# How do you differentiate #f(x) = ln(sqrt(arcsin(e^(2-x^2)) ) # using the chain rule?

First, recognize that this can be written as

Nasty simplification from here on out, now that the calculus is over...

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To differentiate ( f(x) = \ln(\sqrt{\arcsin(e^{2-x^2})}) ) using the chain rule, follow these steps:

- Identify the outer function as ( \ln(u) ) and the inner function as ( \sqrt{\arcsin(v)} ).
- Compute the derivative of the outer function with respect to its argument ( u ), which is ( \frac{1}{u} ).
- Compute the derivative of the inner function with respect to its argument ( v ), which is ( \frac{1}{2\sqrt{v(1-v)}} ).
- Compute the derivative of the innermost function with respect to ( x ) using the chain rule.
- Substitute the derivatives into the chain rule formula: ( f'(x) = \frac{1}{\sqrt{\arcsin(e^{2-x^2})}} \cdot \frac{1}{2\sqrt{\arcsin(e^{2-x^2})\left(1-\arcsin(e^{2-x^2})\right)}} \cdot \frac{d}{dx}\left(\arcsin(e^{2-x^2})\right) ).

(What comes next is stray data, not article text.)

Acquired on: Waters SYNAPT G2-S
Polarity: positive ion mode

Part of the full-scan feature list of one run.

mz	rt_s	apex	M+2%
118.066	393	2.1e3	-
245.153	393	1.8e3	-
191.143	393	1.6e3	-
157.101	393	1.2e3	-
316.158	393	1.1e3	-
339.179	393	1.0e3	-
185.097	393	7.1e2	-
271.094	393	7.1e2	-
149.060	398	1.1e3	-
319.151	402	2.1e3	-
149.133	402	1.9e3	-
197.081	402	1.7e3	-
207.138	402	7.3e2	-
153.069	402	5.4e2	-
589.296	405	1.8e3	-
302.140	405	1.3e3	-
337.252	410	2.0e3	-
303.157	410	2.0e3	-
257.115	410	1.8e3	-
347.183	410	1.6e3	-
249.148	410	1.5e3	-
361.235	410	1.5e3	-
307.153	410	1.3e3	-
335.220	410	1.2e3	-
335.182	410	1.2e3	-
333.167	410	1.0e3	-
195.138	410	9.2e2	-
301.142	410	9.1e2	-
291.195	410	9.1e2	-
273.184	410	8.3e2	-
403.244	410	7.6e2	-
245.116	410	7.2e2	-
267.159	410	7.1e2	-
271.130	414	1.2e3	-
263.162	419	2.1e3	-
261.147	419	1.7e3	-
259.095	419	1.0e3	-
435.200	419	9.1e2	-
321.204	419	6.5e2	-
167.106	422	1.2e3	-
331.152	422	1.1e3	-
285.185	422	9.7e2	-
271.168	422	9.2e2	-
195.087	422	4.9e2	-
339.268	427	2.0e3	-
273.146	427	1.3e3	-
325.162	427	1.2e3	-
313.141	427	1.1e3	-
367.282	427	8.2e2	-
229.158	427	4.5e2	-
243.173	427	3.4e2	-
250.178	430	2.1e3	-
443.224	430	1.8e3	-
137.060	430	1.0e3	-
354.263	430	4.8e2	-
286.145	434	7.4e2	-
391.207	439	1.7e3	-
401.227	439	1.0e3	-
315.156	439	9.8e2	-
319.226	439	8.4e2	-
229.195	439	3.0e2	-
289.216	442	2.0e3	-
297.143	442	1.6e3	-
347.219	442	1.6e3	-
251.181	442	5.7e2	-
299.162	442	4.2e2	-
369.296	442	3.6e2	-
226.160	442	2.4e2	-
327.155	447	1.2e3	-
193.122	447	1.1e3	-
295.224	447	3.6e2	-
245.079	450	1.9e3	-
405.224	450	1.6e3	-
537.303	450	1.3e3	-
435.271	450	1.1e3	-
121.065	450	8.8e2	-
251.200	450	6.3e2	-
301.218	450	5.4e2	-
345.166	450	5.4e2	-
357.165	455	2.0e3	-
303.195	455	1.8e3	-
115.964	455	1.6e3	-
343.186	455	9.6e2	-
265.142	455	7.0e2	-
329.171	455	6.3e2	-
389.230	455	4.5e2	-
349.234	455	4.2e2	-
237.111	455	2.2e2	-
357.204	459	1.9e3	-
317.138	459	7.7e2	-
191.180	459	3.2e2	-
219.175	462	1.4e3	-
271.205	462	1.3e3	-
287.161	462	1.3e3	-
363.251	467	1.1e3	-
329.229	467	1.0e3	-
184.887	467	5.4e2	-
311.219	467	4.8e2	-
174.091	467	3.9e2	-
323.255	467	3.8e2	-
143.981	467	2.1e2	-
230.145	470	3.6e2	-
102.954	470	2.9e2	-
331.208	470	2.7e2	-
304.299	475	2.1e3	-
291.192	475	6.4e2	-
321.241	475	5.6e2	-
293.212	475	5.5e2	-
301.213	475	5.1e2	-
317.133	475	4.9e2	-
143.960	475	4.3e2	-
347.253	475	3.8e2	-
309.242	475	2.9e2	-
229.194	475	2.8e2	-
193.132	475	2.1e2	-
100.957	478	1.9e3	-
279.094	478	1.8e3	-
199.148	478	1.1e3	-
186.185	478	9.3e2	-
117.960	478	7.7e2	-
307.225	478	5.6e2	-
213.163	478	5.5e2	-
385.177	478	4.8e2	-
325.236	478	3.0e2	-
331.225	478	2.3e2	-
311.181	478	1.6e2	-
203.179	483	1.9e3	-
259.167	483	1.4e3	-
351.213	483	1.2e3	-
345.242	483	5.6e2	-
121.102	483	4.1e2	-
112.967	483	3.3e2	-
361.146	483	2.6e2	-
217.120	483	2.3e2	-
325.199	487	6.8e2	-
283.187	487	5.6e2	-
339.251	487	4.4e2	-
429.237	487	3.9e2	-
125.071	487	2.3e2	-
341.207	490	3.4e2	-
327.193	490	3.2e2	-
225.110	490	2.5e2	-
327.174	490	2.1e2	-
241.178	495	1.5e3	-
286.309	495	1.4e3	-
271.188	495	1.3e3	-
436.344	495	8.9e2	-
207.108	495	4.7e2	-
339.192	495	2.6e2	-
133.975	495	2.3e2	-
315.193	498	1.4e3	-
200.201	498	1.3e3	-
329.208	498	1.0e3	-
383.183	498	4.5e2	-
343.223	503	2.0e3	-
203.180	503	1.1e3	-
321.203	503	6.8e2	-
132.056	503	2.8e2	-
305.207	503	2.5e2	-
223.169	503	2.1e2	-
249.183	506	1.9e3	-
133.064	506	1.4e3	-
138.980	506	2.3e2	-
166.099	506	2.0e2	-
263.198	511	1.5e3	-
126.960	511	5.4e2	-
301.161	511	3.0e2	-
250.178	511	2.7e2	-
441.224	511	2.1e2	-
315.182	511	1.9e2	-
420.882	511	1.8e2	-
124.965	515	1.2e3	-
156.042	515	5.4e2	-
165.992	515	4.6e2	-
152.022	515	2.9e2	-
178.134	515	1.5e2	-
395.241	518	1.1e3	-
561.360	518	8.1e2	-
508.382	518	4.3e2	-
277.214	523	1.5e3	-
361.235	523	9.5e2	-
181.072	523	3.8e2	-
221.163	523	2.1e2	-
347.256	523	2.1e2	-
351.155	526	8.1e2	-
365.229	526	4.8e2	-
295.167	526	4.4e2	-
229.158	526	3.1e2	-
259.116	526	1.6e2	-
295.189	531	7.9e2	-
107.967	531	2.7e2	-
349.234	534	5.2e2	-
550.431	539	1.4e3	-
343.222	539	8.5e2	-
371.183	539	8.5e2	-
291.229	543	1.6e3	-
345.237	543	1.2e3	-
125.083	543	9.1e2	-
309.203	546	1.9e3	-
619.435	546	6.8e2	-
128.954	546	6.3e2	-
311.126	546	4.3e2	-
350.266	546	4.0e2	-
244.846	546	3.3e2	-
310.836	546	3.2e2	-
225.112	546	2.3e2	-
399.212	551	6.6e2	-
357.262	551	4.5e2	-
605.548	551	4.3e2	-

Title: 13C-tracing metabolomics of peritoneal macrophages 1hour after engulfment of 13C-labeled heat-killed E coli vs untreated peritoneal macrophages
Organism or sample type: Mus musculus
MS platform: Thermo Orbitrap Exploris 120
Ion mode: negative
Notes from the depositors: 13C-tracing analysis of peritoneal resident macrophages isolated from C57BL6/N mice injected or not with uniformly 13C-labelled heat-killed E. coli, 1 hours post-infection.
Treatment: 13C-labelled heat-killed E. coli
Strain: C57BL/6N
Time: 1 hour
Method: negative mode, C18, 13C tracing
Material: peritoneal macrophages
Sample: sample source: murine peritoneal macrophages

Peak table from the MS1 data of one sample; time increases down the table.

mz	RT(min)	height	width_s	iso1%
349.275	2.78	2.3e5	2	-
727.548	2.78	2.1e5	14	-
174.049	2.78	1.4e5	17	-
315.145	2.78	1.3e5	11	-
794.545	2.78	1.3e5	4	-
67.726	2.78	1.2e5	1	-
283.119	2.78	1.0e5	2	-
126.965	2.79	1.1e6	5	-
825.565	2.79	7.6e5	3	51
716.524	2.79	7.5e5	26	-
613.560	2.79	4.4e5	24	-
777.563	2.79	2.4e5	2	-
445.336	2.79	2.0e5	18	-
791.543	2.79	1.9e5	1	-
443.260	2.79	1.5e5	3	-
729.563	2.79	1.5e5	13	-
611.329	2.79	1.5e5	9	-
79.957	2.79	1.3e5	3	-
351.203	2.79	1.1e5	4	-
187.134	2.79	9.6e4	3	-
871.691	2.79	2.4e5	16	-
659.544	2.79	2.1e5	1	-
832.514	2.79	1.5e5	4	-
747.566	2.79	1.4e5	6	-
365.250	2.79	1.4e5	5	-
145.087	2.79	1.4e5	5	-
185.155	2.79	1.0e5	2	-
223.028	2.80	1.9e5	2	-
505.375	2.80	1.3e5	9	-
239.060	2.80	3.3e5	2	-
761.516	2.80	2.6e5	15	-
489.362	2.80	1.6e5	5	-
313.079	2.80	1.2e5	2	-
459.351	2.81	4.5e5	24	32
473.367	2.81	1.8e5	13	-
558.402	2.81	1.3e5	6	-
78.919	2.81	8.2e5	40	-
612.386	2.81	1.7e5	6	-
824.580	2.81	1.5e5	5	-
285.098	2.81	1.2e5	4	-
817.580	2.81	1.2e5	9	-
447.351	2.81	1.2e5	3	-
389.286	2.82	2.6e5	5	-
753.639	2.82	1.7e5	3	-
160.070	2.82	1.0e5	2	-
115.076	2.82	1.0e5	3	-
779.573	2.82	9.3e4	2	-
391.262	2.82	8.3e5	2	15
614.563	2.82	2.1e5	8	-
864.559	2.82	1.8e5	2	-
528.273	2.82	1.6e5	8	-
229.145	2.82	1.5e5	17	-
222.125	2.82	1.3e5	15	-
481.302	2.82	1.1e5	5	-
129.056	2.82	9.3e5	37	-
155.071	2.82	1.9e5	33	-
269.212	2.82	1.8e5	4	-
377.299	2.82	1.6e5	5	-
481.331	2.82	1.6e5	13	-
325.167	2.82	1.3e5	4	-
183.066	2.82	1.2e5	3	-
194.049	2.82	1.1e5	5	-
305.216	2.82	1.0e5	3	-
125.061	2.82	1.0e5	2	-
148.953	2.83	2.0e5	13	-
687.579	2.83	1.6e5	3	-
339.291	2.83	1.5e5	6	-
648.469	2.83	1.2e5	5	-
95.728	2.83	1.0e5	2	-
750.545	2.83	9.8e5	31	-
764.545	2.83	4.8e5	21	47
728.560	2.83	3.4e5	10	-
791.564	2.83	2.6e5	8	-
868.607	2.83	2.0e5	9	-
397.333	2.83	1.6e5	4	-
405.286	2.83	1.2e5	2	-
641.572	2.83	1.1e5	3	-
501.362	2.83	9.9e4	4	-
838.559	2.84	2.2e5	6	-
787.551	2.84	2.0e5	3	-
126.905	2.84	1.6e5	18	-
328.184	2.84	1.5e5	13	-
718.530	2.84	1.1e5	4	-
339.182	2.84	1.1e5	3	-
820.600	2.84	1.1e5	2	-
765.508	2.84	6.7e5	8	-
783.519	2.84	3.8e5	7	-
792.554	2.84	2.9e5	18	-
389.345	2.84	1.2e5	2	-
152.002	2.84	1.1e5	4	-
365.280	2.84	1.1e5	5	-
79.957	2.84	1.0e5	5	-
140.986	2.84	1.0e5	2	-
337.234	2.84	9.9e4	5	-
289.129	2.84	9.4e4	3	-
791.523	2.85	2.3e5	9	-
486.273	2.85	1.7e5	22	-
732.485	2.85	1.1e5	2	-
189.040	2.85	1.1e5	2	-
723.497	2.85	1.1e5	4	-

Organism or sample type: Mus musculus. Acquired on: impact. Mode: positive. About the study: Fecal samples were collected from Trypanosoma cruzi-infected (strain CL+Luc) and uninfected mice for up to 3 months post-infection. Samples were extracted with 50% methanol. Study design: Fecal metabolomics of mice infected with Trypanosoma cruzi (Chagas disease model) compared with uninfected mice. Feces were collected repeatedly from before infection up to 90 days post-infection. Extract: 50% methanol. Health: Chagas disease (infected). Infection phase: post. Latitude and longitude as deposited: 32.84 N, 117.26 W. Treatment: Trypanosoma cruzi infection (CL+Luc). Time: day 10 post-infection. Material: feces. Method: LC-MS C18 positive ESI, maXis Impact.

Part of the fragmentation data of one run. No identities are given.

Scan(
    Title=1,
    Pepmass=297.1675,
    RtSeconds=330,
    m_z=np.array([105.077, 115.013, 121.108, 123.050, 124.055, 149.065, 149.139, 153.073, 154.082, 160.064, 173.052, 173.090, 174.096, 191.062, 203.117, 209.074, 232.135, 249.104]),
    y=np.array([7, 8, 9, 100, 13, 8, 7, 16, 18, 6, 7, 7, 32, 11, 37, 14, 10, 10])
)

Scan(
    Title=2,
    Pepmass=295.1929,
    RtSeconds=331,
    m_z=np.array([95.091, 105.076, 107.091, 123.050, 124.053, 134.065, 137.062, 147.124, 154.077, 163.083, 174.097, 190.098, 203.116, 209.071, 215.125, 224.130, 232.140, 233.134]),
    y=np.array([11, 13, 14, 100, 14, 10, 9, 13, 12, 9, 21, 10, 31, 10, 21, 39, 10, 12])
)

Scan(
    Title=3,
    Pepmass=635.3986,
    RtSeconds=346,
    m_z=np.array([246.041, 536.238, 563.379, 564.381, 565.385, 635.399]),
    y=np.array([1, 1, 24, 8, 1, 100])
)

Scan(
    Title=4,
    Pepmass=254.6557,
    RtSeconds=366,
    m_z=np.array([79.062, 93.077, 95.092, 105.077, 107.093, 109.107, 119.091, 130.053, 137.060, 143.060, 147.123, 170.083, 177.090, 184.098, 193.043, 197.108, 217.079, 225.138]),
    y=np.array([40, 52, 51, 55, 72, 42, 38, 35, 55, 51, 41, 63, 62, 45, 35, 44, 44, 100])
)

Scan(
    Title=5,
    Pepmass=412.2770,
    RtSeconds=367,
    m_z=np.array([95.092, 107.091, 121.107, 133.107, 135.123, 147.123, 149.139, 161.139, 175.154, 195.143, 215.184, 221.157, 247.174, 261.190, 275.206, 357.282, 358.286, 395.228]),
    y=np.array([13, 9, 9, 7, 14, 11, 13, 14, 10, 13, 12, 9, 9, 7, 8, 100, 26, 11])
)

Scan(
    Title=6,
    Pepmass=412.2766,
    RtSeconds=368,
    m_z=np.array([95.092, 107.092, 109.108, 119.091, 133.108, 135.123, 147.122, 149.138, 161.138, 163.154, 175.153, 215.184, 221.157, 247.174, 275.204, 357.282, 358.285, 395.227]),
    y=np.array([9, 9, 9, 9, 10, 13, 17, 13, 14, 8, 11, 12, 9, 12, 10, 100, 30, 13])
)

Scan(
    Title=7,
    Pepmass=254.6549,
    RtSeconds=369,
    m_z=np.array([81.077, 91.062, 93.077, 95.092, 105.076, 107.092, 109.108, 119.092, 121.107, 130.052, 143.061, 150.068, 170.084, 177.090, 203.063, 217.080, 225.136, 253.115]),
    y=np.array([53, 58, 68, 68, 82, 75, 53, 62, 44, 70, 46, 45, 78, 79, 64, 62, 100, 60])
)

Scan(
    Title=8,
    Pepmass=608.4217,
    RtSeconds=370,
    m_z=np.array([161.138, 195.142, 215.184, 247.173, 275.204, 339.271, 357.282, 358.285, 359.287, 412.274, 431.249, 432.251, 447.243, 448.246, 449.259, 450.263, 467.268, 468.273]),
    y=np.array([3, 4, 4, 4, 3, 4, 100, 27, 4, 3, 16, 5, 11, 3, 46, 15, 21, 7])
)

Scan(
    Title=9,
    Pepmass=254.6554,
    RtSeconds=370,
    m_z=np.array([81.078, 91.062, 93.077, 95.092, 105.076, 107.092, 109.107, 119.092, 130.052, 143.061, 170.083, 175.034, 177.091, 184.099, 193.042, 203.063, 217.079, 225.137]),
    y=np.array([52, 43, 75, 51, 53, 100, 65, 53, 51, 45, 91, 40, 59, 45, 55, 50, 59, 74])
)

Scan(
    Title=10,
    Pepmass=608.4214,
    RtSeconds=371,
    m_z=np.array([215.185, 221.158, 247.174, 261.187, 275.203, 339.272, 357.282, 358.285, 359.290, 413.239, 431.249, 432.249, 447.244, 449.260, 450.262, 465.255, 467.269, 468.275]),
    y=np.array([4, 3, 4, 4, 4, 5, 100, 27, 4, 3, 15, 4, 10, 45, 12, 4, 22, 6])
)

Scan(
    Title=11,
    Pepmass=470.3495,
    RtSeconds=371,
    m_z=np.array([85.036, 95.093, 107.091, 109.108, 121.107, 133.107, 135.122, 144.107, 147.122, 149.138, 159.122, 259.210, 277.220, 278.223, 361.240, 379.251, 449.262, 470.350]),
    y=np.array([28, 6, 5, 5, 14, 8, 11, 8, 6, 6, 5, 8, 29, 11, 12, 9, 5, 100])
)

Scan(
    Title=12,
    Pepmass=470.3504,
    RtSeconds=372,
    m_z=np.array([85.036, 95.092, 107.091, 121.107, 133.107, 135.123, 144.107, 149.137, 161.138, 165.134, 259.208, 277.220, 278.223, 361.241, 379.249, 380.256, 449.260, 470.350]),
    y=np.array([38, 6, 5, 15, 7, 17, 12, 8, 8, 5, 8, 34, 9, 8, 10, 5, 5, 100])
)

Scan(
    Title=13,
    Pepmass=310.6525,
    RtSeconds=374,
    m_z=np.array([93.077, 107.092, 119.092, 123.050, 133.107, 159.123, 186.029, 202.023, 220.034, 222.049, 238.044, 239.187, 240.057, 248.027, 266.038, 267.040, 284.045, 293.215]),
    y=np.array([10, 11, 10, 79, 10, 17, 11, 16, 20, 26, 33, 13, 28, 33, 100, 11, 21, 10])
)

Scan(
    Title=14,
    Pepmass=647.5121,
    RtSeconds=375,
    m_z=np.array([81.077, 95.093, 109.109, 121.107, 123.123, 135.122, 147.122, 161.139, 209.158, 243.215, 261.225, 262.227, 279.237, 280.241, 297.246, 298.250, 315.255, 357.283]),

Then, compute ( \frac{d}{dx}\left(\arcsin(e^{2-x^2})\right) ) using the chain rule and simplify the expression.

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When evaluating a one-sided limit, you need to be careful when a quantity is approaching zero since its sign is different depending on which way it is approaching zero from. Let us look at some examples.

When evaluating a one-sided limit, you need to be careful when a quantity is approaching zero since its sign is different depending on which way it is approaching zero from. Let us look at some examples.

When evaluating a one-sided limit, you need to be careful when a quantity is approaching zero since its sign is different depending on which way it is approaching zero from. Let us look at some examples.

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